Sunday 13 April 2014

Mum, Dad... We're Infertile...

Look Who's Back! 
"So have you thought about what you'll say if your dad asks about having kids?"

Huh? It was quarter to five on a Saturday morning and Husband was dropping me off at the airport for my trip to Nashville to meet up with my father and to watch the women's Final Four Championship. I was still half asleep and could barely hold a coherent thought in my head. "Oh, I don't think he'll say anything."

Perhaps it was just wishful thinking on my part, but I've been on a good run. Five years ago, I was invited to travel to Washington DC to participate on a panel discussion and Husband and my parents joined for a mini-holiday. We were approaching our third anniversary in a few months, so my mother figured it was an appropriate time to ask the "when are you going to give us some grandchildren?" question over dinner. I dropped the bomb that I had no intentions to procreate and a very tense discussion ensued. So tense that the waiter kept topping up our wine glasses and didn't charge for the second bottle. When we parted at the end of the trip, my dad hugged me and whispered "I'm okay having cats for grandchildren." That was the last time the issue was addressed. My mother even surpassed my expectations when she didn't intrude with questions after little Myrtle was born.

I'm pretty adapt at thinking on my feet and answering questions on the spot, but this time I was truly caught off guard. We were eating lunch at a BBQ restaurant, and I dipped my napkin in a glass of water to clean some sauce off my fingers. My dad joked that he and my mother thought about inventing a cleaning product that they would name "Mom Spit". I brought up the fact that as a novice swimmer, I bought a bottle of anti-fog spray for my goggles, only to learn that veteran swimmers use spit, as it is more effective, free and convenient. Not only did I kill his idea, but I forgot that most people who don't work in healthcare don't talk about bodily fluids while they're eating. Then I took it one step further. As I have an insatiable desire to share my accumulation of useless facts, I described that my grandmother taught me that the enzymes in your saliva are specific to digest your own blood and no one else's. You can use spit to clean blood stains if it's your blood and your spit (try it some time, it really works!). This was a discovery among women in quilting circles and apparently a perfect opening for my father.

"So, when are you going to make any plans to share all the knowledge you've learned from your grandparents and hopefully from your mother and me?"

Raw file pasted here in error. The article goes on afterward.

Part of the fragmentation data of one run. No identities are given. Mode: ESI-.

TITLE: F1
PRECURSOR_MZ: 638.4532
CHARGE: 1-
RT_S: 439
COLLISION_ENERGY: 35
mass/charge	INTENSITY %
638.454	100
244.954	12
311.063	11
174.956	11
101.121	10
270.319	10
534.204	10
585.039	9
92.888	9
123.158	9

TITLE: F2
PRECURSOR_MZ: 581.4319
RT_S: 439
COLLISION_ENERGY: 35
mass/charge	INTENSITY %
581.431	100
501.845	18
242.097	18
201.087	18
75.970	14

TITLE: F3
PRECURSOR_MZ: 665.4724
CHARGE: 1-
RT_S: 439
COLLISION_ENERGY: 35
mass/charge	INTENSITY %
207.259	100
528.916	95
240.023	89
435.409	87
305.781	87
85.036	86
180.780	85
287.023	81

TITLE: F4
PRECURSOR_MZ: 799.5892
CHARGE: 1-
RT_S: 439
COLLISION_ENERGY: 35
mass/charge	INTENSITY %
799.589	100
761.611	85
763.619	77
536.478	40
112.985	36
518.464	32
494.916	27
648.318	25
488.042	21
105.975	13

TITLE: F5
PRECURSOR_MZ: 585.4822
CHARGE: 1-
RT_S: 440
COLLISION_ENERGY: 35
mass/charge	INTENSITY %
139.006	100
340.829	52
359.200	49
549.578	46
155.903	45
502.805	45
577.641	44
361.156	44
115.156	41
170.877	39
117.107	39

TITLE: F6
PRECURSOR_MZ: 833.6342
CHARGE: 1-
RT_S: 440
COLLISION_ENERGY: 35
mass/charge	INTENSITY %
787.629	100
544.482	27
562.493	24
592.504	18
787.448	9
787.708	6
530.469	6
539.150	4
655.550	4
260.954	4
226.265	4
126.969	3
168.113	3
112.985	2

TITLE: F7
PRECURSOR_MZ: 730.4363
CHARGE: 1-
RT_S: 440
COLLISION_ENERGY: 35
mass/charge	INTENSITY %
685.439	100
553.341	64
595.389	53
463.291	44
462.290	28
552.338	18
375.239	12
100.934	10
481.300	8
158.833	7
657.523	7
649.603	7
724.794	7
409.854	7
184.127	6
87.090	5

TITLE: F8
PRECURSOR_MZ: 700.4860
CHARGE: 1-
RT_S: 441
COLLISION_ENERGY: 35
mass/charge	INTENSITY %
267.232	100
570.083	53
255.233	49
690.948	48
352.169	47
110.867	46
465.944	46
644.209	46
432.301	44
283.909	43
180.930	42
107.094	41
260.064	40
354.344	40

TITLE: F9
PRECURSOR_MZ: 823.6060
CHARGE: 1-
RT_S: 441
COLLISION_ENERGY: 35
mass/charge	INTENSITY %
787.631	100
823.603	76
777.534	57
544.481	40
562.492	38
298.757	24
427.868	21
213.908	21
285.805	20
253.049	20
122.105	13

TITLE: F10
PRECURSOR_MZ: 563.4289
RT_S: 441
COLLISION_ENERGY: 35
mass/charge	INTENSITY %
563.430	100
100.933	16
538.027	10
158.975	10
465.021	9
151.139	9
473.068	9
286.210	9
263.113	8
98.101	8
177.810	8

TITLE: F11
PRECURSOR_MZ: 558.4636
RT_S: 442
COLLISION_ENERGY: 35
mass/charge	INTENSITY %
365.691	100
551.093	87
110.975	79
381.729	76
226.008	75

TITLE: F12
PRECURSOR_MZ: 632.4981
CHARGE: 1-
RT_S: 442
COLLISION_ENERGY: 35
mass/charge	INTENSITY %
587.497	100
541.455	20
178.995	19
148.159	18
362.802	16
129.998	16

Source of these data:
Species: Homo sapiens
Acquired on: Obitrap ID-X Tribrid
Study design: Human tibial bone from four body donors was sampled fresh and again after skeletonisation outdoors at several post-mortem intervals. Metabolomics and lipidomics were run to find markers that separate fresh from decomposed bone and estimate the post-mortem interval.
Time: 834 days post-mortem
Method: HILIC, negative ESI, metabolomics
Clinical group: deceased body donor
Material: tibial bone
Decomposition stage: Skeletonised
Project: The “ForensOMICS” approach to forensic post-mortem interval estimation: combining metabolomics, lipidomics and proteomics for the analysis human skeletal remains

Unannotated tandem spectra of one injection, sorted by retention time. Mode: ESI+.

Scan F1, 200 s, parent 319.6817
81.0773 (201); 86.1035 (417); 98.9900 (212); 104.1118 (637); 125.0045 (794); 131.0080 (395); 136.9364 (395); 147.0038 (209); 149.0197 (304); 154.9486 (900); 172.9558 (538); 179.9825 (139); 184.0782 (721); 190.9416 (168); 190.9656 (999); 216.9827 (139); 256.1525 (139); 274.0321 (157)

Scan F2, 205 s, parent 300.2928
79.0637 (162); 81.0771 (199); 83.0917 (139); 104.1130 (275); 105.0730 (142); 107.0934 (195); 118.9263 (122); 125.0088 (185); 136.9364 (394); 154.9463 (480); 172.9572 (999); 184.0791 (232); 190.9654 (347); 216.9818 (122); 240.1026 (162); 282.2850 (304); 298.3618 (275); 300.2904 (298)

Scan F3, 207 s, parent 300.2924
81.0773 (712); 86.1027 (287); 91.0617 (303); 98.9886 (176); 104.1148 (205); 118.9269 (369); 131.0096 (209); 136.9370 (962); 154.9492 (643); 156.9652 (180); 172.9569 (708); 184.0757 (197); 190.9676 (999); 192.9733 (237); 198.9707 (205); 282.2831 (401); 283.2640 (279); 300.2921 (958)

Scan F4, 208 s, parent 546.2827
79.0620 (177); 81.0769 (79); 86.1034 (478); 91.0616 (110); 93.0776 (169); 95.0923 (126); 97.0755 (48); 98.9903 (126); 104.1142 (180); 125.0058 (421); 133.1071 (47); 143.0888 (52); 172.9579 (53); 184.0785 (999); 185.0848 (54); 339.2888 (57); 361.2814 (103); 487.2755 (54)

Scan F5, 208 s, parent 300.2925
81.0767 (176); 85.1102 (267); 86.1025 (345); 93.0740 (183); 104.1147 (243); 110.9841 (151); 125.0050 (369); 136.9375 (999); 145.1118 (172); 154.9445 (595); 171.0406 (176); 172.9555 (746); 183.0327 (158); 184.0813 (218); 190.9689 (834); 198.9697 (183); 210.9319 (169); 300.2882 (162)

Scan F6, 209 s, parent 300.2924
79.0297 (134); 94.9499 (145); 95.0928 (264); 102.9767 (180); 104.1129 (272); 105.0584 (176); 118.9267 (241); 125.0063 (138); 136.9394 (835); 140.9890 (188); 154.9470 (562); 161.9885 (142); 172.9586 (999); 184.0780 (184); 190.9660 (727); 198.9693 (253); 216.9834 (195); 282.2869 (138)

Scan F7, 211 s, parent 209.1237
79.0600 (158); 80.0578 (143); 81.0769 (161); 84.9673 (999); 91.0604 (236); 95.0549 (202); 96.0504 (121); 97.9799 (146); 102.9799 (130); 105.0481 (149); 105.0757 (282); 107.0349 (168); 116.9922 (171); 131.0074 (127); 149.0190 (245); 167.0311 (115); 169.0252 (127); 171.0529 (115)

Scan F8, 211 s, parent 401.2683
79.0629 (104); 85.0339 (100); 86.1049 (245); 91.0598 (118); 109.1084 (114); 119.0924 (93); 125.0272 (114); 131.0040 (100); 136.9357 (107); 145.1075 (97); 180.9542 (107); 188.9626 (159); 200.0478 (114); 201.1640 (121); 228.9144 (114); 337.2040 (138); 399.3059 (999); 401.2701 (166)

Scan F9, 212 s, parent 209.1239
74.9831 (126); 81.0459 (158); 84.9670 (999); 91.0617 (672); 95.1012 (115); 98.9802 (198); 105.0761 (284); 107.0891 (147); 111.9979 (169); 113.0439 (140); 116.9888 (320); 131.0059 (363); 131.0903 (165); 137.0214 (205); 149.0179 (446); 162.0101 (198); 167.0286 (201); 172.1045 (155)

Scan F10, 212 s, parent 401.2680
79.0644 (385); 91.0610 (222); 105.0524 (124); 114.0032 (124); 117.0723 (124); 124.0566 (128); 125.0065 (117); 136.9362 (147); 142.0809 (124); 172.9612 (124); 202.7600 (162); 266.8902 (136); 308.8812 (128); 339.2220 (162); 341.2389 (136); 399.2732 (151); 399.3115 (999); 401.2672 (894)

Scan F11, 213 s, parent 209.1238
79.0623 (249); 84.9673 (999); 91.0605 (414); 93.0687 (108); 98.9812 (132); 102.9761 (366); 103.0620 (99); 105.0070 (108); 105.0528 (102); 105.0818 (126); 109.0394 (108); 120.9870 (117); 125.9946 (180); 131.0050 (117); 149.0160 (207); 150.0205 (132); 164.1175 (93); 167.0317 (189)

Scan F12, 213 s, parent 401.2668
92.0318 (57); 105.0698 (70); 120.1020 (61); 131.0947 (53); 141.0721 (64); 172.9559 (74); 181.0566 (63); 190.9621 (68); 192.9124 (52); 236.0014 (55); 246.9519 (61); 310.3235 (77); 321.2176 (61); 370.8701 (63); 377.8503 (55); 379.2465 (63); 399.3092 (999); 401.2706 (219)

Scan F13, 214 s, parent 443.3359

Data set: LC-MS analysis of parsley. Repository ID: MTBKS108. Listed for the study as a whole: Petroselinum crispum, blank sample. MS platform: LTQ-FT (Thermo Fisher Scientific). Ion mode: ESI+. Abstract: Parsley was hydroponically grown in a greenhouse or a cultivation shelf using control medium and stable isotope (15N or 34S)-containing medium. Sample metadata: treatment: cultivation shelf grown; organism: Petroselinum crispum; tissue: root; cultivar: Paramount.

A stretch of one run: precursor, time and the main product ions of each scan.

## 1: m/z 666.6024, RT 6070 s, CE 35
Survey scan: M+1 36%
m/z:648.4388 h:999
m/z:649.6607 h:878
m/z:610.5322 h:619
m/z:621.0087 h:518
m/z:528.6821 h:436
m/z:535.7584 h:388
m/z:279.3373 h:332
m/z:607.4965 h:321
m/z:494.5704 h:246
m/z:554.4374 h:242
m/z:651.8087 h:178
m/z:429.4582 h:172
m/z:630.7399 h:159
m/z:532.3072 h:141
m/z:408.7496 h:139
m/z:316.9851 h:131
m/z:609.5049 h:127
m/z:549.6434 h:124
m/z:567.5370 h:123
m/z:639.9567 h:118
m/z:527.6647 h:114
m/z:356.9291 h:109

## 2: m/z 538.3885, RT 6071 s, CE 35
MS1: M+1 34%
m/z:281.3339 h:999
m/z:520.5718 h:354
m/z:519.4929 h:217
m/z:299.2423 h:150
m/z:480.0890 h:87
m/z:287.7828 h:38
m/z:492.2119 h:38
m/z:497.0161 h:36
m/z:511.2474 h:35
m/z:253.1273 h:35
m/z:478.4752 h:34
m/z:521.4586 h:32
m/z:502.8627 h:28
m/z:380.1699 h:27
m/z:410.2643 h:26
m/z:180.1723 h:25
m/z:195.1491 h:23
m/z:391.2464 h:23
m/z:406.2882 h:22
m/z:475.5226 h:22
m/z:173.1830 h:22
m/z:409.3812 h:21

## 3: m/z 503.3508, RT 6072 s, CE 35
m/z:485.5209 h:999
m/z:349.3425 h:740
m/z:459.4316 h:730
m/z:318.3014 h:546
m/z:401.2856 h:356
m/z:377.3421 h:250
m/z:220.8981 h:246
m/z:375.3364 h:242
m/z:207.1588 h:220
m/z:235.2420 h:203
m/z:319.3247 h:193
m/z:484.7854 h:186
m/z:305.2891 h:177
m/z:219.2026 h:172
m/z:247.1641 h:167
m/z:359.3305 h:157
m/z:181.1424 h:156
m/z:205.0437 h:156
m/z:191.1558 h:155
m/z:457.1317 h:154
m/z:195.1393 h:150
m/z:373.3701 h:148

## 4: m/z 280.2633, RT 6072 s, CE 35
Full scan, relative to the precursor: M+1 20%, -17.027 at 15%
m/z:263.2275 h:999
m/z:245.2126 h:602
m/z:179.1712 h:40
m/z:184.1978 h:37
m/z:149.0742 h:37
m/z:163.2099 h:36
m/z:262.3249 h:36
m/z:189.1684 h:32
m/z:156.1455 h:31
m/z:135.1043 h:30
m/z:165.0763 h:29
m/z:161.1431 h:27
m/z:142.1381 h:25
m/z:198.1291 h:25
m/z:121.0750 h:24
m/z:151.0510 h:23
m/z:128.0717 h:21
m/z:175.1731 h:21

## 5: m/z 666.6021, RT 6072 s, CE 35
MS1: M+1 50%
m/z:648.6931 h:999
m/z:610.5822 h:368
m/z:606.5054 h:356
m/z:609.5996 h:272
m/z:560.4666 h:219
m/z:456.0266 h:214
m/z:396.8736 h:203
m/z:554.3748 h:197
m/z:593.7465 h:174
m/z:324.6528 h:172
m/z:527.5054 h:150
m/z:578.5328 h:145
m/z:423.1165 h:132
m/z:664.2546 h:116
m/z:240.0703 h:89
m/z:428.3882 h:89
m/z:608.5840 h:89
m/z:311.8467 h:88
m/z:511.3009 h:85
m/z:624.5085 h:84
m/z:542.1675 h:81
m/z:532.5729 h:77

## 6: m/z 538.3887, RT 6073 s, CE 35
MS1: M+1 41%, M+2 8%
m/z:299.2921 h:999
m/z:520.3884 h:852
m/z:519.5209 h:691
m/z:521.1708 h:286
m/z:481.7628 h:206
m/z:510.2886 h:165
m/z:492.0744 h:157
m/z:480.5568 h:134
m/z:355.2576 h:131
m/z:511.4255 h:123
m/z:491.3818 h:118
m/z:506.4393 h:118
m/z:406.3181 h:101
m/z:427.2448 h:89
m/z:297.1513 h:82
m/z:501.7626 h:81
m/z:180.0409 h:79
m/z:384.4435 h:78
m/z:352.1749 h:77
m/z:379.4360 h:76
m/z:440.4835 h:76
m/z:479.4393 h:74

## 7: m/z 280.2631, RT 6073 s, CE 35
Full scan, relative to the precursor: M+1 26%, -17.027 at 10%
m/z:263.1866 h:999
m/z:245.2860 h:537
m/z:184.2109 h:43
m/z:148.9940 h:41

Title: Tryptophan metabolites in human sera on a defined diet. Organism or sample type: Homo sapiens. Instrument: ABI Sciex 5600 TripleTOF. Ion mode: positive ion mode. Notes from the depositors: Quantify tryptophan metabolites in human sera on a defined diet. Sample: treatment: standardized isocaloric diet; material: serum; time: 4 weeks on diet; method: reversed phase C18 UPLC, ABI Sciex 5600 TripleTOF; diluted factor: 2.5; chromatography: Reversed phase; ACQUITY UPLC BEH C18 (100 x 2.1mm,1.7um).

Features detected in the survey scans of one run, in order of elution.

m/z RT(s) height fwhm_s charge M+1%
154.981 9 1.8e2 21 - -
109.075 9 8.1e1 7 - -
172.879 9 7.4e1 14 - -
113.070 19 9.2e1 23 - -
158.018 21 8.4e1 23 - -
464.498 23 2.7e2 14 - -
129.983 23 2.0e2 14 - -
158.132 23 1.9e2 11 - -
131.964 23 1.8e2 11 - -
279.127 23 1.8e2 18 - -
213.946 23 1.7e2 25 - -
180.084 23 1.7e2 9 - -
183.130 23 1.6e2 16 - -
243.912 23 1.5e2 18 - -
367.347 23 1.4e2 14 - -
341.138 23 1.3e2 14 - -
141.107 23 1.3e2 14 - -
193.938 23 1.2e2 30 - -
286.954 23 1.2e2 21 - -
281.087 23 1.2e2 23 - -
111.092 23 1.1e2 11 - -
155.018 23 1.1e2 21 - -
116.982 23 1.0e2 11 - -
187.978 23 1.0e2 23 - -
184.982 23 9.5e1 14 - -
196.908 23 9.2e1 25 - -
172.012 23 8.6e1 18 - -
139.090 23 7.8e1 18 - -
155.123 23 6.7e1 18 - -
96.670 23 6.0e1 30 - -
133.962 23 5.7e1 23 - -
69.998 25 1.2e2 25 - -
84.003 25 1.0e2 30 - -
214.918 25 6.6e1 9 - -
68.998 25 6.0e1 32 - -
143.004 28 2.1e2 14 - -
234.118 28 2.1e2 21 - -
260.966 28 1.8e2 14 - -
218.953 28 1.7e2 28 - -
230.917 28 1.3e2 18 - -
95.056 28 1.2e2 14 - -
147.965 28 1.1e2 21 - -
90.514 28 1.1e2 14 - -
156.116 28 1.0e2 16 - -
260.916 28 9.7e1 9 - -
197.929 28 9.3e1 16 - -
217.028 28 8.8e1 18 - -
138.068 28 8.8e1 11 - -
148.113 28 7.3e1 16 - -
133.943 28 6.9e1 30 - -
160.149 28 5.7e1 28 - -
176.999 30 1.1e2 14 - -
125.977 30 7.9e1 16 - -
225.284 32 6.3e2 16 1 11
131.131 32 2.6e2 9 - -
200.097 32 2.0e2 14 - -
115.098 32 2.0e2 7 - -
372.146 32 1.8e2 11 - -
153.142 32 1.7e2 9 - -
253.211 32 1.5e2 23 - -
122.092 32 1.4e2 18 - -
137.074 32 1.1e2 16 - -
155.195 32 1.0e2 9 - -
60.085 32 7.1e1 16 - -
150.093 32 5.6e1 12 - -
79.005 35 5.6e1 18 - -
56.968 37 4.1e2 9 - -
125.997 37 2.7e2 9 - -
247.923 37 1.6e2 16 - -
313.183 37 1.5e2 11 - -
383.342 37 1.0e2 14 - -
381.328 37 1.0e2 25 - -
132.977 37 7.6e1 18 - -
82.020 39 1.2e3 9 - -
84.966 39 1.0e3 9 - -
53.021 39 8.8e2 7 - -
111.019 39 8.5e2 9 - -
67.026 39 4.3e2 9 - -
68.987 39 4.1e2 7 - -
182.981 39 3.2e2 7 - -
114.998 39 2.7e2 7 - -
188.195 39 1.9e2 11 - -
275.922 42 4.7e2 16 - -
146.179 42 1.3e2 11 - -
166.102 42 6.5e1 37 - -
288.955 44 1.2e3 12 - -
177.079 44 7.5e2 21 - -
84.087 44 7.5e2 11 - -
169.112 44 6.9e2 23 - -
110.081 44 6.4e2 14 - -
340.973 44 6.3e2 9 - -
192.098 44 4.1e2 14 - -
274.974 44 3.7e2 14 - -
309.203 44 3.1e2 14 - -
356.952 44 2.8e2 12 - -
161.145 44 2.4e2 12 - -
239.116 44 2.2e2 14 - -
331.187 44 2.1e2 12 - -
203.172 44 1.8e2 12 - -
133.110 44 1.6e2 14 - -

Oh fuck! he's asking the question...
"I'll write everything down." I deflected with the evasiveness of a skilled politician.
"I'm not worried about your memory." Damn, he's persistent!
Silence. [insert cricket sounds]
"Well, that shut you up."

Do you really want to hear my answer to your question?
Well actually, we're planning to transfer our remaining embryo from our first IVF cycle the day after I return. I've been shooting myself up with progesterone every other morning in preparation. You see, we're reproductively challenged. Yeah I know, the irony...ha-ha. No, I'm not going to tell you the specifics of our problem as they are irrelevant. This is where we are. We're infertile and we need the highest level of help and so far it hasn't worked.  No we don't need money, but we appreciate the offer. Money alone can't bring us a baby. I am so sorry. You may never be a grandparent...

May I ask some questions in return?
Do you have any idea how painful this burden of disappointment is? Do you have any idea how it breaks my heart when I see the longing look in your eyes when we see little kids? Do you know what a punch to the gut it is when I hear you talk about your time with 'little Myrtlepants'? Do you notice how quickly I change the subject when little Myrtle is introduced into the conversation? Were you suspicious of anything when you and mum asked if everything is alright multiple times when we spoke on Christmas Day? Will you and mum ever understand the rationale for my secrecy? Remember when I was little and there were times when you needed to conceal the truth to protect me? It's my turn to do that for you. I just can't bring you through the devastation of miscarriages and failed treatment cycles. I can't make it even harder for you to play with little Myrtle and look at your friends and their grandkids. I wouldn't wish the pain of infertility and pregnancy loss on anyone, and I especially can't inflict it upon the people I love the most.

"We'll know when we're ready." I answered him. "I still have plenty of time. Nana was 45 when she had you." That was the end of the discussion. Okay, I really feel really guilty about referencing my grandmother's age, as I know that a woman spontaneously conceiving and delivering a healthy baby boy in 1946 was the exception to all the exceptions of the norm. Hey, I'll use anything I have at my disposal. There were some practical reasons for my cowardliness. My mother was probably jealous enough of this father daughter trip, if I confessed to my father first, I'd never hear the end of it. I'd also never hear the end of it from Husband if I became the one who caved.